Monday, June 08, 2009

MILITARY SCHOOL

Over on Truthout an article reports the rise of “military-backed public schools” in the country. These are not military academies, as such, nor ‘boot camps’ as were popular a decade or so ago. These are public schools whose district superintendents have opened to the military itself.

As is characteristic of them, the Marines are vigorously involved in making this thing work.

Their efforts are reported in public school districts in suburban Atlanta, New Orleans, and Las Vegas. Georgia is no surprise; the Southrons have always had a soft spot for things military, and despite the rather decisive quashing of the Southron penchant for military Romanticism – especially as demonstrated in General Sherman’s tour through the State – it all reignited in the Reagan-era.

Reagan himself was busily and happily seeking to re-establish the American ebullience of his own youth, even as the national ethos and industrial infrastructure that grounded that optimism was slip-sliding away; ‘morning in America’ was not so much a well-justified national reinvigoration as it was a government-sponsored delusion to keep the citizenry smiling as America’s morning slid toward mid-afternoon.

Funny, but Reagan was a big believer in ‘stories’, just as the ideologists of the Left were claiming that nothing was ‘real’ and it was all about what ‘story’ you chose to tell yourself, either as an individual or as an Identity. Reagan got the entire country to tell itself a nice story to explain its present situation. Of course, telling yourself a ‘story’ – and We are indeed very much creatures who need Narrative to ground a sense of Meaning and Purpose – only really works if it not only makes you feel ‘good’ or ‘better’ but also actually corresponds to the success of the actions you take and to the situation unfolding around you. The classic mental-institution inmate wearing a Napoleon hat was indeed quite ‘happy’ – but that didn’t make the inmate Napoleon or change the fact that he was confined to an institution.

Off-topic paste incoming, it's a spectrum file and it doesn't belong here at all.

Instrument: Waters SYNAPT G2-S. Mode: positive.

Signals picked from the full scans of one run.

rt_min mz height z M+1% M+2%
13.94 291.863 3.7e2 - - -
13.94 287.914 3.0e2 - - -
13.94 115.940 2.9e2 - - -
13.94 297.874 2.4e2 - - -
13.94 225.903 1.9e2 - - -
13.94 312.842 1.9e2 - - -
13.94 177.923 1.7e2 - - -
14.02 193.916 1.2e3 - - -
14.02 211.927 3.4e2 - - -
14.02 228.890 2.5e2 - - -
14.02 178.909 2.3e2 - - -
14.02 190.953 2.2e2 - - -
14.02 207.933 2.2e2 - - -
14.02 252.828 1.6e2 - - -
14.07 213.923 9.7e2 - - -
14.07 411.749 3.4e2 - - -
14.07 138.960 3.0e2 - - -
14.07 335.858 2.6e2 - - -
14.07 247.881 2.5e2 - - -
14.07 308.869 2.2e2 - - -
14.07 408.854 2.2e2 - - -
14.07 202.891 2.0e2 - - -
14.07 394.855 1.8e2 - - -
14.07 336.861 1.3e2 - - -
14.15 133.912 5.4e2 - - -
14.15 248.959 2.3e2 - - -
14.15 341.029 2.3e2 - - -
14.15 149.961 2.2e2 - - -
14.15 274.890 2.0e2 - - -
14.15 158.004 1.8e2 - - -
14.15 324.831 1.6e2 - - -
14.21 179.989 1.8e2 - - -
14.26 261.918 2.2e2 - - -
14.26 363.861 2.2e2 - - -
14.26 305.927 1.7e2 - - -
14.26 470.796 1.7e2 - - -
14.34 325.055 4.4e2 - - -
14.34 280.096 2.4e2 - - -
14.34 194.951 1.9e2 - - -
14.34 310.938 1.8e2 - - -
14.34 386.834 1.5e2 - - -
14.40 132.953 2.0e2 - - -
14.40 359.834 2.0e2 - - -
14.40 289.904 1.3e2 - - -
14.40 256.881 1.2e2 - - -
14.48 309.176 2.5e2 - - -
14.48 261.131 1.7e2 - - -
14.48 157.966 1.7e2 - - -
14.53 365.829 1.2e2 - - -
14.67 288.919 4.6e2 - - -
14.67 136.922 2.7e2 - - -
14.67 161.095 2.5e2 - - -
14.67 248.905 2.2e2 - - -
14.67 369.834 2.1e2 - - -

Ah, but that was thinking-too-much back in the day. And neither Reagan nor the revolutionaries of the Identity-Left wanted too much of that going on. Revolutions, famously, are not made by reasonable deliberations and critical thinking; nor, for that matter, by full frontal-lobe engagement. From their citizens governments and revolutions don’t want deliberation, they want support – or at least acquiescence. Anything beyond that is merely an obstruction.

So it’s hardly an unforeseeable consequence – unintended or actually sort of intended – that public schools began to de-emphasize reasoning, critical thinking, history, ‘abstract’ male thinking or any of the traditional stuff that used to be the job of education.

It’s not hard to see how public-school education began to go wonky in a big way.

Reagan’s approach also reflected deeper developments of his era. The Boomers had thrown away ‘structure’ and ‘establishment’ in the name of ‘luv’ and their vision of ‘freedom’. The ideological feminists built on that, but put French deconstructionist theory underneath it as a ‘philosophical’ foundation: anything that would serve to boundary, to ground, to structure, to shape … was deemed ‘oppressive’, and had to be done away with.

The general American approach to living life became much more ‘flexible’. This was supposed to make it more ‘liberated’, but it had the vast consequence of making the American way much more amorphous. You do what you want, what you think you’d like – that’s what being human is all about (as even the Supreme Court finally bleated outright in Casey).